I'm a sixth-year graduate student in the Population Biology Graduate Group at UC Davis.
I build statistical models to try to learn why species live where they do and which species can coexist.
These models should be of interest to ecologists across a range of subdisciplines, from basic ecologists interested in understanding environmental filtering and species interactions, to applied ecologists interested in making predictions about the future ranges of species in novel environments.
An early version of this work won the Ecological Society of America’s 2012 E. C. Pielou award for best statistical presentation by a student. A more recent version is now available from Methods in Ecology and Evolution or as an open-access preprint.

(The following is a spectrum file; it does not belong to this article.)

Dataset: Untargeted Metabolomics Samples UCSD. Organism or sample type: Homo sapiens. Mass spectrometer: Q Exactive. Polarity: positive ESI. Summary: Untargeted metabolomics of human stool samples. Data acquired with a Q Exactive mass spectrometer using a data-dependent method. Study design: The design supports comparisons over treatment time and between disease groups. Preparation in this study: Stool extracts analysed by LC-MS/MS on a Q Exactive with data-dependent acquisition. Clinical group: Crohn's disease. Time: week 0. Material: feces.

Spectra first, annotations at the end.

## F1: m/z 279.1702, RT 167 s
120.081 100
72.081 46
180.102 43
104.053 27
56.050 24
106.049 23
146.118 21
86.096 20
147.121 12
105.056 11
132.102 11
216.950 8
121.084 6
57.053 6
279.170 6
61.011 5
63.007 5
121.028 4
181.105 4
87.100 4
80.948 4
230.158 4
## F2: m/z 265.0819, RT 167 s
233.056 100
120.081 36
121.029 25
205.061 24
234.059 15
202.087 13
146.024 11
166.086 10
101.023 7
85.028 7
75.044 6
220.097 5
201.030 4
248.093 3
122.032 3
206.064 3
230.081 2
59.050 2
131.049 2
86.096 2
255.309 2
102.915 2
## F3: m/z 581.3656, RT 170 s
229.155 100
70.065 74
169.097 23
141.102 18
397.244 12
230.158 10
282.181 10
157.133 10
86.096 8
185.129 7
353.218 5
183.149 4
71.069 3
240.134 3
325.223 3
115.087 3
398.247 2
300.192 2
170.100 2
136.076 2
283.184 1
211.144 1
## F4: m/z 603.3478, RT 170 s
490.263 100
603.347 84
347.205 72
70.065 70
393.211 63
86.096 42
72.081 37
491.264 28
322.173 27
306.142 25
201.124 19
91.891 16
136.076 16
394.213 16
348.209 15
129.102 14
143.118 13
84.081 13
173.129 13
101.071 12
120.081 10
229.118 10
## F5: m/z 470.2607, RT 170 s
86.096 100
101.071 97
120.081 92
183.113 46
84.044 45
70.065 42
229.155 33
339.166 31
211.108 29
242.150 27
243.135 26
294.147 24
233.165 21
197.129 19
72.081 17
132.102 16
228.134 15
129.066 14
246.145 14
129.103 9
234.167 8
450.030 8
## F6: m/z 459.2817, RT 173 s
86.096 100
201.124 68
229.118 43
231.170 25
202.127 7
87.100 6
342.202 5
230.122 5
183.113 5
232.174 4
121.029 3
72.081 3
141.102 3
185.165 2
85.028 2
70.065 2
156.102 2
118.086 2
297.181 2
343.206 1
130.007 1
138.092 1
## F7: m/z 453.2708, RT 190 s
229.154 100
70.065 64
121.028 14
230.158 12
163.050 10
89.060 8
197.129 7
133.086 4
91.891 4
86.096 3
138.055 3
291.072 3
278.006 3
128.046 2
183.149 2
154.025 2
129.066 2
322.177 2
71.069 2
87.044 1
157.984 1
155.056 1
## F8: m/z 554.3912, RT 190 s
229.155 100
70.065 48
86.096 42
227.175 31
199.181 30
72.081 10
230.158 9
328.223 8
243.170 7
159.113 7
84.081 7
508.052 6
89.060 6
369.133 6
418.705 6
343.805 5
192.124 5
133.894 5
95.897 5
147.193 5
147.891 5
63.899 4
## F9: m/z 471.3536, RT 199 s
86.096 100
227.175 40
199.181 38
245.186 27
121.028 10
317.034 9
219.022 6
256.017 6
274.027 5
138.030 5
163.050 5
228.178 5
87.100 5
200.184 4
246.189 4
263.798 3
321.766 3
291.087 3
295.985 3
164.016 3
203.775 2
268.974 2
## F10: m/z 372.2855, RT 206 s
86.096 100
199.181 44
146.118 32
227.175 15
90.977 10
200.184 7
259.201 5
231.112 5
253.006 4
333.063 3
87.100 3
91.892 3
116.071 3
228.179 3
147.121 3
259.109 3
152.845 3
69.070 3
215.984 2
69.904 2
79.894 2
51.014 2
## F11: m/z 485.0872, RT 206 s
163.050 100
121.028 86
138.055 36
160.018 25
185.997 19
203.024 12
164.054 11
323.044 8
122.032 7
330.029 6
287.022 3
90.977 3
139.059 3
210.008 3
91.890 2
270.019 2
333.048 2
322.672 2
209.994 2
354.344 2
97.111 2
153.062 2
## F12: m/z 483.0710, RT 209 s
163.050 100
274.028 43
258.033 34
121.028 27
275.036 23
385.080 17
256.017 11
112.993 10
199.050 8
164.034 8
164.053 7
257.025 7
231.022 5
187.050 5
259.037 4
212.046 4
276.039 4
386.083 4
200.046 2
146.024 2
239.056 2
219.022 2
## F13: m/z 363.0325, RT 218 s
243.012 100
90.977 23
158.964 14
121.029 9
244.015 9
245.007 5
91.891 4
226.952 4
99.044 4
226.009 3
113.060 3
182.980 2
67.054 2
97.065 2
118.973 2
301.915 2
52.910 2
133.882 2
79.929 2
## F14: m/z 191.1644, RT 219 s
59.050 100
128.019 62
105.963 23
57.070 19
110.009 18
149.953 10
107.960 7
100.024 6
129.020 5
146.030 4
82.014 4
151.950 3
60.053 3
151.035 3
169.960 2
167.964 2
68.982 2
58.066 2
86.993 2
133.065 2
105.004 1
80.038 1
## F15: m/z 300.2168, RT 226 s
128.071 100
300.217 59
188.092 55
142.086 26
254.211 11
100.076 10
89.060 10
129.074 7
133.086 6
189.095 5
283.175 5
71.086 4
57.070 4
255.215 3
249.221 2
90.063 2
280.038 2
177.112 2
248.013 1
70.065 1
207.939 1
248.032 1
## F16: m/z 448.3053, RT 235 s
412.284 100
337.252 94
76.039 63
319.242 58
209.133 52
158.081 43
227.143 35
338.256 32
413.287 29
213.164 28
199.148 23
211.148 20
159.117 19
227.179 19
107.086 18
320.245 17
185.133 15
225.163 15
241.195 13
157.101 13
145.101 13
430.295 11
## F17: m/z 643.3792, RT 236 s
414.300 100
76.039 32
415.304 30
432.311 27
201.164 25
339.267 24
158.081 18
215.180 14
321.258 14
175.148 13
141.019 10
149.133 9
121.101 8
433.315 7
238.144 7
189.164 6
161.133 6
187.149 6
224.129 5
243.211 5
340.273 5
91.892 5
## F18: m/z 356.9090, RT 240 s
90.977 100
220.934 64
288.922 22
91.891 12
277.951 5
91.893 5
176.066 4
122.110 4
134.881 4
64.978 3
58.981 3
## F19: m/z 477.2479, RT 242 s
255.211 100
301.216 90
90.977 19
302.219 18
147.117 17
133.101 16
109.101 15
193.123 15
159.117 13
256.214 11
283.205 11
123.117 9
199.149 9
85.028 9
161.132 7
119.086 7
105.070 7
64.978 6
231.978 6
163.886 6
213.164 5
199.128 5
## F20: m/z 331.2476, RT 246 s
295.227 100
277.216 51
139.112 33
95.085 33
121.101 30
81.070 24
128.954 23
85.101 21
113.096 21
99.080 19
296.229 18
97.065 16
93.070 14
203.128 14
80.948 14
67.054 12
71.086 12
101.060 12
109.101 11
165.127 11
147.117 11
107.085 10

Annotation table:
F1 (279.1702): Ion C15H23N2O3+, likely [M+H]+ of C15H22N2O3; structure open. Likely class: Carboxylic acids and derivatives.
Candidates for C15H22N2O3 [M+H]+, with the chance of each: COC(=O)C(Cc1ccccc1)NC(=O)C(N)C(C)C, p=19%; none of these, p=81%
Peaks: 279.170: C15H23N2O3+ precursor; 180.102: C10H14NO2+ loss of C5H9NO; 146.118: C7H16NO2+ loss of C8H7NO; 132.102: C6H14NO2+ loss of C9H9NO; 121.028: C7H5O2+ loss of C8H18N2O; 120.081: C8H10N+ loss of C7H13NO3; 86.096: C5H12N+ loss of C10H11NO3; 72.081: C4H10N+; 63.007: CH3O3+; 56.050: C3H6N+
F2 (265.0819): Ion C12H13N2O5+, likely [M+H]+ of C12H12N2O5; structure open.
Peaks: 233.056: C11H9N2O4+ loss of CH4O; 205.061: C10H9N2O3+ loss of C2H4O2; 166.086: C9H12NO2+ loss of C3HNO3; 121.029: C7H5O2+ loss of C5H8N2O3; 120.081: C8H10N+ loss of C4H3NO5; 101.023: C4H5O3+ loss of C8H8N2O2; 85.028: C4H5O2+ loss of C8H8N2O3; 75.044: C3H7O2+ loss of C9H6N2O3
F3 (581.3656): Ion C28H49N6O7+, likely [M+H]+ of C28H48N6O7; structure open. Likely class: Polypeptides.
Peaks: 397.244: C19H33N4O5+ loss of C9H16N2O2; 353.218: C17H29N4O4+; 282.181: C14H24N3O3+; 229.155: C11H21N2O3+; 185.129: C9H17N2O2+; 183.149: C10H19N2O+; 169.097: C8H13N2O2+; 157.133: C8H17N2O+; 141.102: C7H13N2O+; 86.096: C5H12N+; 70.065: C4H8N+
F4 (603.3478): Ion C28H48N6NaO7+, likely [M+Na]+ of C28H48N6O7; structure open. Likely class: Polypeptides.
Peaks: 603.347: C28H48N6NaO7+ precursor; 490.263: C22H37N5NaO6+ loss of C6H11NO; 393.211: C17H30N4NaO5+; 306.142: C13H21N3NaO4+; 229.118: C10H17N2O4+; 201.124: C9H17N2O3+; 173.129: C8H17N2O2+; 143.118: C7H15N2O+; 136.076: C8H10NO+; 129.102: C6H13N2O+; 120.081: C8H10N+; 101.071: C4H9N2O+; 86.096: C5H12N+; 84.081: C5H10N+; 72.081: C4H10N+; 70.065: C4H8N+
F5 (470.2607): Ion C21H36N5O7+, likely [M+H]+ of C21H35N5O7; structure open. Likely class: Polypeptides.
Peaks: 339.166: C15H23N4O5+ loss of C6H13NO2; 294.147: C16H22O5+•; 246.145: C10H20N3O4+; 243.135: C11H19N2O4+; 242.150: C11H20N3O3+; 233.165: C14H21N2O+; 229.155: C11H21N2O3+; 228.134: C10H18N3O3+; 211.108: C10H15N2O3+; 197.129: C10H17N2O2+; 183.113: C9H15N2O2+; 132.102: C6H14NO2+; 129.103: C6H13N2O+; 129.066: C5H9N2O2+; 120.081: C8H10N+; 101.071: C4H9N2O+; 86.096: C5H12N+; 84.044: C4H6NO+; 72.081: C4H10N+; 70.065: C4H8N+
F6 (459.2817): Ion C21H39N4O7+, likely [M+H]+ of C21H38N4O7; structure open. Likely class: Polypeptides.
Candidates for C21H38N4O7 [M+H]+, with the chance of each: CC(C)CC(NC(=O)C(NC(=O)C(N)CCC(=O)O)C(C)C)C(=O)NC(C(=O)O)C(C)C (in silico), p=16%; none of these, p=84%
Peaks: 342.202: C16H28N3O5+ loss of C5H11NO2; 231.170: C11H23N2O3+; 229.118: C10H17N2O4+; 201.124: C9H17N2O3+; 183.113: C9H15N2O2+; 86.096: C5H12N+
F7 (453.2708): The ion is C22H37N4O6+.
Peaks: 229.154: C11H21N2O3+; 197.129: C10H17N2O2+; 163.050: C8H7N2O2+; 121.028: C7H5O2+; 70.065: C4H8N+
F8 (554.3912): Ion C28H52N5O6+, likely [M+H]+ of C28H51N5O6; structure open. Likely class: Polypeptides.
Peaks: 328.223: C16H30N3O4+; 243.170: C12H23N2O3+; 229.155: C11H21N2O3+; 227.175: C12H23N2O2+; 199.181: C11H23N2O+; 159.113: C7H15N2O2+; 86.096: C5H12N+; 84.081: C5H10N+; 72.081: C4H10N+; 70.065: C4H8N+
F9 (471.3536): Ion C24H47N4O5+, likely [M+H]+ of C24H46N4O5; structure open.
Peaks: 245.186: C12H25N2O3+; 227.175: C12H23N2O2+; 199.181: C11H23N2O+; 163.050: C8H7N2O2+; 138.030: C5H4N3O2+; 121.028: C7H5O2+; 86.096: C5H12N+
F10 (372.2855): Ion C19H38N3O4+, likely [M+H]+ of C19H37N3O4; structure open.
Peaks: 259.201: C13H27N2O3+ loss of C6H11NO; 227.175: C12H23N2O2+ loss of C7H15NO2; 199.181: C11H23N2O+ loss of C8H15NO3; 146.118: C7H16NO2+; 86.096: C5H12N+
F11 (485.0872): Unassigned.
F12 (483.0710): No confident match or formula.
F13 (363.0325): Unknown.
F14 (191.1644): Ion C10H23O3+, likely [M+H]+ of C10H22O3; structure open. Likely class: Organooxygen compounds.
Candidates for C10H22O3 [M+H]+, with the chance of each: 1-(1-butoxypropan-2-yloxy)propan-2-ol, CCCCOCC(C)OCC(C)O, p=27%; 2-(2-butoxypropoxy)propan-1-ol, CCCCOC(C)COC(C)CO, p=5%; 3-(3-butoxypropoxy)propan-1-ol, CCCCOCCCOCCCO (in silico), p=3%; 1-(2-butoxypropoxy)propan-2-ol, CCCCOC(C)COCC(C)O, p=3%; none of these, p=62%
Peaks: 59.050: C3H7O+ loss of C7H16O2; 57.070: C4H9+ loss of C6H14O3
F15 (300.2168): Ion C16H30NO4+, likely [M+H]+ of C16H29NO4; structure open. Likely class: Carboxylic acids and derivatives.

Predicting novel herbivore–plant interactions. IS Pearse, DJ Harris, R Karban and A Sih. Oikos 2013. PDF
Occupancy is nine-tenths of the law: occupancy rates determine the homogenizing and differentiating effects of exotic species. DJ Harris, KG Smith, PJ Hanly. The American Naturalist 2011. PDF
Evolution and behavioural responses to human‐induced rapid environmental change. A Sih, MCO Ferrari, DJ Harris. Evolutionary Applications 2011. PDF
Incorporating evolutionary principles into environmental management and policy. R Lankau, PS Jørgensen, DJ Harris, A Sih. Evolutionary Applications 2011. PDF
Reproductive consequences of male body mass and aggressiveness depend on females’ behavioral types. JN Pruitt, SE Riechert, DJ Harris. Behavioral Ecology and Sociobiology 2011.